I have lived as a monk and a family man, and both have been very helpful to me on my spiritual path, and in discovering the necessity of balance and authenticity. Timing, or at what level of awareness we do things, facilitates our understanding. In other words, what may work for us as a young person often no longer supports us as we age and change. Whether we wear saffron and live out of a milk crate in an ashram (as I did), or wear business attire and have a family, our external situation is meant to help us find support and peace for the long haul of a lifetime of endeavor in uncovering our soul, and our love for Krishna. Giving our life and heart to Krishna is a process, and for the majority of us it doesn’t happen overnight, in spite of our initial enthusiasm.

Practicing the Presence of God—(Our Walk with Krishna)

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The title of this blog is taken from a book which consists of conversations and letters written by a humble Christian monk, Brother Lawrence, during the 17th century about his practice of remembering, praying to, and serving God in all circumstances. I find it very similar to what bhakti, or devotional service, is all about—that is, to remember and serve Krishna in love and devotion in all circumstances, at all times. As so often happens, the seed for this blog came to me while I was “practicing the presence of Krishna,” by chanting His holy names during my morning devotional time. My life is dedicated to devotional practice, which we could call practicing the presence of God, not only at designated times, but always, or to the extent that I remember. In my retired life I am finding it more urgent than ever before to be absorbed in awareness of Krishna with feeling, studying the bhakti philosophy, keeping good association, and sharing my past and present spiritual journey—I pray—for the benefit of others.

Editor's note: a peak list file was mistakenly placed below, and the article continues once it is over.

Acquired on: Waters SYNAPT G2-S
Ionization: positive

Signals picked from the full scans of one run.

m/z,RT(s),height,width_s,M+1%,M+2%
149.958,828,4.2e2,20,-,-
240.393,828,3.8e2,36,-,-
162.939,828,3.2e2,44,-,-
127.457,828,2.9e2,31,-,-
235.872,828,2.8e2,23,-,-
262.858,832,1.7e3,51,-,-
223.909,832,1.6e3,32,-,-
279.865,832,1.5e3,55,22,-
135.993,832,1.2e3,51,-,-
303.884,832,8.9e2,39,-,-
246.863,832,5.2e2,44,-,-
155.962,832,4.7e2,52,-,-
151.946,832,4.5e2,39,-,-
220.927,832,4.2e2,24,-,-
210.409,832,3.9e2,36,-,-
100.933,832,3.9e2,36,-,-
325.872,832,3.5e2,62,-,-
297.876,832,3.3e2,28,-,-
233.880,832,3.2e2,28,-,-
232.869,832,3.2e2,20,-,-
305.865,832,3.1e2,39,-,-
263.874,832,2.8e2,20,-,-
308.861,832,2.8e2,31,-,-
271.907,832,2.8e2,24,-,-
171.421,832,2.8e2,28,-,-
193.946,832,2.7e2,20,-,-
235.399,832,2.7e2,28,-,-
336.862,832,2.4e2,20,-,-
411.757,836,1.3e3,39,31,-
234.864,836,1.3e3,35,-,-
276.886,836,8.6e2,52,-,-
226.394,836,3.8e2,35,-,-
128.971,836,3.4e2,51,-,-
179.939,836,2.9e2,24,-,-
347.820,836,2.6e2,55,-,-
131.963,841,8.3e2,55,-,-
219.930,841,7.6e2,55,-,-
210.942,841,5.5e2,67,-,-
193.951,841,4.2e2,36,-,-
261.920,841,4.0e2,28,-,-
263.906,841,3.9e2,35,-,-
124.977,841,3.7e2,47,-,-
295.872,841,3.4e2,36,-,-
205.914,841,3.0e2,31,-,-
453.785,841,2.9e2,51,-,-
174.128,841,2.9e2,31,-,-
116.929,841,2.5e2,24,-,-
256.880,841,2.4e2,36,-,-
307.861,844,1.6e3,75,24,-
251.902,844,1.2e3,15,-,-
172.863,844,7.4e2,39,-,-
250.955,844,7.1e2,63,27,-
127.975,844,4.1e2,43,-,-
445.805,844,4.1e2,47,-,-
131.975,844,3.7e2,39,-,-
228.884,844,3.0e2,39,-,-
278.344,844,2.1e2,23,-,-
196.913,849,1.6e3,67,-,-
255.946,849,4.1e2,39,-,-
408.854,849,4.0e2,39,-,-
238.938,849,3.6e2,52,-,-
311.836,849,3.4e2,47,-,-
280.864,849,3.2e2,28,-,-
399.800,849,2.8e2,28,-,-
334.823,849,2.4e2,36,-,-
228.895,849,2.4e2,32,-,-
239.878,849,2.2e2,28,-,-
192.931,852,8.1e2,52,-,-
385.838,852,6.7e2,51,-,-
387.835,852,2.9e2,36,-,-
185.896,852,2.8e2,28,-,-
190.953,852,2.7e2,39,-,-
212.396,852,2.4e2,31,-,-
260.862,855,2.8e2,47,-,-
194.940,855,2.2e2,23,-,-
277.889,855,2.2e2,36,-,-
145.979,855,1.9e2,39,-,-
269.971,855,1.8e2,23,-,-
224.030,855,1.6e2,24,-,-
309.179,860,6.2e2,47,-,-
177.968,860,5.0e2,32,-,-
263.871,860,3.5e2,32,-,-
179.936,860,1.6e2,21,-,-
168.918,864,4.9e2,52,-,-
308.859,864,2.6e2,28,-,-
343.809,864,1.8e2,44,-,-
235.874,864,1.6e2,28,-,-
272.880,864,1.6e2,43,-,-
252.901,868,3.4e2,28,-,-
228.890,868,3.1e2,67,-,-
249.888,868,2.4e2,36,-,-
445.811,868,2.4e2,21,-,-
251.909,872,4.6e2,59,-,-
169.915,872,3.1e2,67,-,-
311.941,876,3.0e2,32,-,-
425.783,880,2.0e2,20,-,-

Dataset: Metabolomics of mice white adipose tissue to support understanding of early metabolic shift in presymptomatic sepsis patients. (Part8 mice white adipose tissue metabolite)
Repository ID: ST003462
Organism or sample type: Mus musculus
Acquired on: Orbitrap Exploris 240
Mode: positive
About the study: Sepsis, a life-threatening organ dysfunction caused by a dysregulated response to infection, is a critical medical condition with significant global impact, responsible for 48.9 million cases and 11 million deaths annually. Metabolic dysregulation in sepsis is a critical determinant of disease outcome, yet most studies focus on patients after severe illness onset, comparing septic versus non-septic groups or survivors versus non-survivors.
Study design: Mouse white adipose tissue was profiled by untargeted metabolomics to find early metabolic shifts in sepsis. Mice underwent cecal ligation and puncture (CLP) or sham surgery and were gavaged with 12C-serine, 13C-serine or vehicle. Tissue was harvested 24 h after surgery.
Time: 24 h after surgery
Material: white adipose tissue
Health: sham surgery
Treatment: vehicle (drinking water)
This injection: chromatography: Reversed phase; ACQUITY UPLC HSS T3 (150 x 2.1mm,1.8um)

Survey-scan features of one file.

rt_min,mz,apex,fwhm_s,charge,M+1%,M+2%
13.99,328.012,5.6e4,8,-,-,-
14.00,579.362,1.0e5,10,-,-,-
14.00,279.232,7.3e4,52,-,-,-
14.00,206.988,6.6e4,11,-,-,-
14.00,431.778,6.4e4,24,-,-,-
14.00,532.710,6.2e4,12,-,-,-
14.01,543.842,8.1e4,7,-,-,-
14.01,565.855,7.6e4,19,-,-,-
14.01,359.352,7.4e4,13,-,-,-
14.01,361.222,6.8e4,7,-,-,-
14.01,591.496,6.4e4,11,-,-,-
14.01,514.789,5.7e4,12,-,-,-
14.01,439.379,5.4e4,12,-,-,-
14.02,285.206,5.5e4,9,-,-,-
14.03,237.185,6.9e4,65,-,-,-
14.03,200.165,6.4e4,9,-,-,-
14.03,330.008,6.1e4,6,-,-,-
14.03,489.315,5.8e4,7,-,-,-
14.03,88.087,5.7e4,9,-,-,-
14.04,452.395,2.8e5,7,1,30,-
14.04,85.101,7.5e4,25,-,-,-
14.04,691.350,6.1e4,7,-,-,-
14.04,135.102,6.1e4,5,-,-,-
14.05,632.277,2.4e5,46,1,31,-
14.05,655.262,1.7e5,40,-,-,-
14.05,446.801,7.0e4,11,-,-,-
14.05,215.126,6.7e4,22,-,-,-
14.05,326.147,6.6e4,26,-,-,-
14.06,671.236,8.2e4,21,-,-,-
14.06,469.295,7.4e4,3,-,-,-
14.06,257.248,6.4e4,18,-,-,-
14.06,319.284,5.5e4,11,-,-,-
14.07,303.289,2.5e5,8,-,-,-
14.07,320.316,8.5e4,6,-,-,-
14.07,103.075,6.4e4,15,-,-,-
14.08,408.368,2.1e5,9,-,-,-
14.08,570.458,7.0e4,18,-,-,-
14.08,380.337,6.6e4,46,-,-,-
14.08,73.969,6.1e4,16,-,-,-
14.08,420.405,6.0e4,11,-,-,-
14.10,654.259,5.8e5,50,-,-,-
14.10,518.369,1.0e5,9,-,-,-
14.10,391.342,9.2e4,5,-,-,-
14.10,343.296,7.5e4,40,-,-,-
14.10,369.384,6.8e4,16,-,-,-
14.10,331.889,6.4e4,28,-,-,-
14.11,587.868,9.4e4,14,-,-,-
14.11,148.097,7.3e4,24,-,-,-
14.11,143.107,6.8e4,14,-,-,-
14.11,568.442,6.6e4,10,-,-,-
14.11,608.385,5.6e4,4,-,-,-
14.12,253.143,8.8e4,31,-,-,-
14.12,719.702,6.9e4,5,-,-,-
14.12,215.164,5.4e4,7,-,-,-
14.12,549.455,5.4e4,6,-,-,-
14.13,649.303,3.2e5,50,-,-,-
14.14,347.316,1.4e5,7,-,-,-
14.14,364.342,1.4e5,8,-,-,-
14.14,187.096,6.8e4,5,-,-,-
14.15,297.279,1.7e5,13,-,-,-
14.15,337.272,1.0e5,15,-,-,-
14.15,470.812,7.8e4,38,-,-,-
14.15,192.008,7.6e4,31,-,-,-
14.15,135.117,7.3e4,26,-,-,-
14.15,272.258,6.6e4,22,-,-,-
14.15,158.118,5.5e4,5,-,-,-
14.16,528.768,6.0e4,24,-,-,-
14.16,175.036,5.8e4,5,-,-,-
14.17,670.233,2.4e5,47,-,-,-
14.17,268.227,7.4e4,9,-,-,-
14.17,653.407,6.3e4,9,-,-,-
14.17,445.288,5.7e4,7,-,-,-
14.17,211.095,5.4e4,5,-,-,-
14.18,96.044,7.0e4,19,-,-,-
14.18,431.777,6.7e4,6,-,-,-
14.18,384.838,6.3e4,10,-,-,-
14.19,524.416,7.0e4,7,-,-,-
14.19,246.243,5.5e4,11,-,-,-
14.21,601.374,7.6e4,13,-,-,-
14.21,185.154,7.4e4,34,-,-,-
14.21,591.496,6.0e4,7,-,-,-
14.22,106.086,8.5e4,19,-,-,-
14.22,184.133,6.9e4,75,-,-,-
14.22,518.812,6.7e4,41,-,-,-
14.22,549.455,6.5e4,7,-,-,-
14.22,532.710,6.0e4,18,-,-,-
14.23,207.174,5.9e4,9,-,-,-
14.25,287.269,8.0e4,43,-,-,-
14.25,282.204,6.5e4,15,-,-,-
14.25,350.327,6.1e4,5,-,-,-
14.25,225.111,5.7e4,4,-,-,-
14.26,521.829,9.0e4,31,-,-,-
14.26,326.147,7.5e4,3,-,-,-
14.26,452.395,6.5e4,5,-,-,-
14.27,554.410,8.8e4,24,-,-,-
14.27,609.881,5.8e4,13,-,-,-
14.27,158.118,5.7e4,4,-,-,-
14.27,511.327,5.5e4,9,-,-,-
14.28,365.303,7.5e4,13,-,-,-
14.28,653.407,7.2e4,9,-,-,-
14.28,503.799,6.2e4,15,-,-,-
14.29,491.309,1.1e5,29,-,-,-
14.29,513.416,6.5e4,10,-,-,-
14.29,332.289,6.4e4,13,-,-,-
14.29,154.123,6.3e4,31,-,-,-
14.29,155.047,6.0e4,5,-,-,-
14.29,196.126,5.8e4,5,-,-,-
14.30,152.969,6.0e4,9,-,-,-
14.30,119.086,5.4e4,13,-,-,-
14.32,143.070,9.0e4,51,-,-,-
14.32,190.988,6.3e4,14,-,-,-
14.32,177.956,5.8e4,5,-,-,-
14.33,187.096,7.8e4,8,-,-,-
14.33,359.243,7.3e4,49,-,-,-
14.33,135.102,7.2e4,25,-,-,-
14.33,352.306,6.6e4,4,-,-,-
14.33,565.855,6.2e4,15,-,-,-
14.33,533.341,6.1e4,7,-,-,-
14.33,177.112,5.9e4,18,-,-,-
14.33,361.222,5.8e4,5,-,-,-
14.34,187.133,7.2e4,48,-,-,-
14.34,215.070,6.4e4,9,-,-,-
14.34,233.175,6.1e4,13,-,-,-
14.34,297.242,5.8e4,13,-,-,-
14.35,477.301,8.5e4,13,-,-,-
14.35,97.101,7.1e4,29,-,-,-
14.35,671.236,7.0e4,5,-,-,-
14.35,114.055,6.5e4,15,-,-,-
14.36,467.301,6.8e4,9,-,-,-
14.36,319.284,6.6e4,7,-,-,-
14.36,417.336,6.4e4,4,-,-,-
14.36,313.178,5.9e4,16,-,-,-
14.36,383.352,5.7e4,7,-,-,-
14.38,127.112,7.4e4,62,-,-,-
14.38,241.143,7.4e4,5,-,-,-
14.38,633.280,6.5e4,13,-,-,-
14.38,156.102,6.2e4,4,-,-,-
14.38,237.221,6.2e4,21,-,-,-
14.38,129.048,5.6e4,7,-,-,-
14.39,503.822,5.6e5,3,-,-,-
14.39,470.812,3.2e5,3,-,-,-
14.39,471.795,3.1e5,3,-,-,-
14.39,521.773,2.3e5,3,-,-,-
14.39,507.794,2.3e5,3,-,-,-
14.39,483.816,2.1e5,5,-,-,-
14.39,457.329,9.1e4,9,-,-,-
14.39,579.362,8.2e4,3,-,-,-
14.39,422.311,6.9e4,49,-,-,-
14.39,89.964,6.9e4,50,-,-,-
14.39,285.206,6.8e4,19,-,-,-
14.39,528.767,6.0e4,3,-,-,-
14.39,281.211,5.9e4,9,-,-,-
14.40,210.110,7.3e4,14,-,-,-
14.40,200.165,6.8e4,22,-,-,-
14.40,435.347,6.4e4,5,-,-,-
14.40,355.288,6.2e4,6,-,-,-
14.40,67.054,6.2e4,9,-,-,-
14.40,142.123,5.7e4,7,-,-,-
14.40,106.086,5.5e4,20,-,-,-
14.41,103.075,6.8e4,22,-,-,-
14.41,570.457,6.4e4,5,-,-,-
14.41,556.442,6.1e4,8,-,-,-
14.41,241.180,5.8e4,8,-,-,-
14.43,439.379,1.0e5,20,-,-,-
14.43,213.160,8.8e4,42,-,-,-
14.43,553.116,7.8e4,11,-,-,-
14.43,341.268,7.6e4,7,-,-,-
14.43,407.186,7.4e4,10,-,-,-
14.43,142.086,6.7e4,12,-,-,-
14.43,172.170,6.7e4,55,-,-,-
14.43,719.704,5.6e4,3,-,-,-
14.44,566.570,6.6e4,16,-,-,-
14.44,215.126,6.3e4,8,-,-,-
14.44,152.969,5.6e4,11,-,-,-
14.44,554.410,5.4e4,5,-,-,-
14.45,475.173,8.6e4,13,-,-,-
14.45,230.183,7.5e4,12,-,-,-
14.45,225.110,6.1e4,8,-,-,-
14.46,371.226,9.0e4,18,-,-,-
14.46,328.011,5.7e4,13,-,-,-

Shri Advaita Acharya—Teaching the Secret Bliss of Servitorship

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“I offer my respectful obeisances to Shri Advaita Acharya, whose activities are all wonderful. By His mercy, even a foolish person can describe His characteristics.” [Chaitanya Charitamrita Adi-lila 6.1] Shrila Prabhupada, my guru, and the founder/exemplary teacher of the Hare Krishna movement, referred to the bhakti scriptures as “the science of God.” This term is amply demonstrated by the appearance days of various incarnations or expansions of Godhead. Shri Advaita Acharya is one such expansion of God, specifically of Krishna, whom Gaudiya Vaisnava’s see as the fountainhead or Source of all incarnations—or we could say, the Source of our conception of God which is in relationship to the material world. Within this tradition Shri Advaita Acharya is famous, and celebrated for His compassion, as it was His pure prayers for Krishna that caused Krishna to personally appear (as Shri Chaitanyadeva) for the deliverance of suffering humanity. Specifically, Shri Advaita is the cause of the material creation and is considered an expansion of Maha-Vishnu, that aspect of Krishna who maintains and sustains the material world.

The Life of the Poem, or the Death of the Soul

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Uplifting Transcendental Beauties
Sitting before Their Metamorphoses
newly painted, revitalized Radha Krishna,
living art infused with bhakti we can feel
indescribably, yet noticeably, increased beauty—
chanting the king of poetry, the Gayatri mantra
with the desire to share my heart bubbling up
like provided raw ingredients and cream
with which I make butter and ghee, and offer up.

Is There Sex After Death?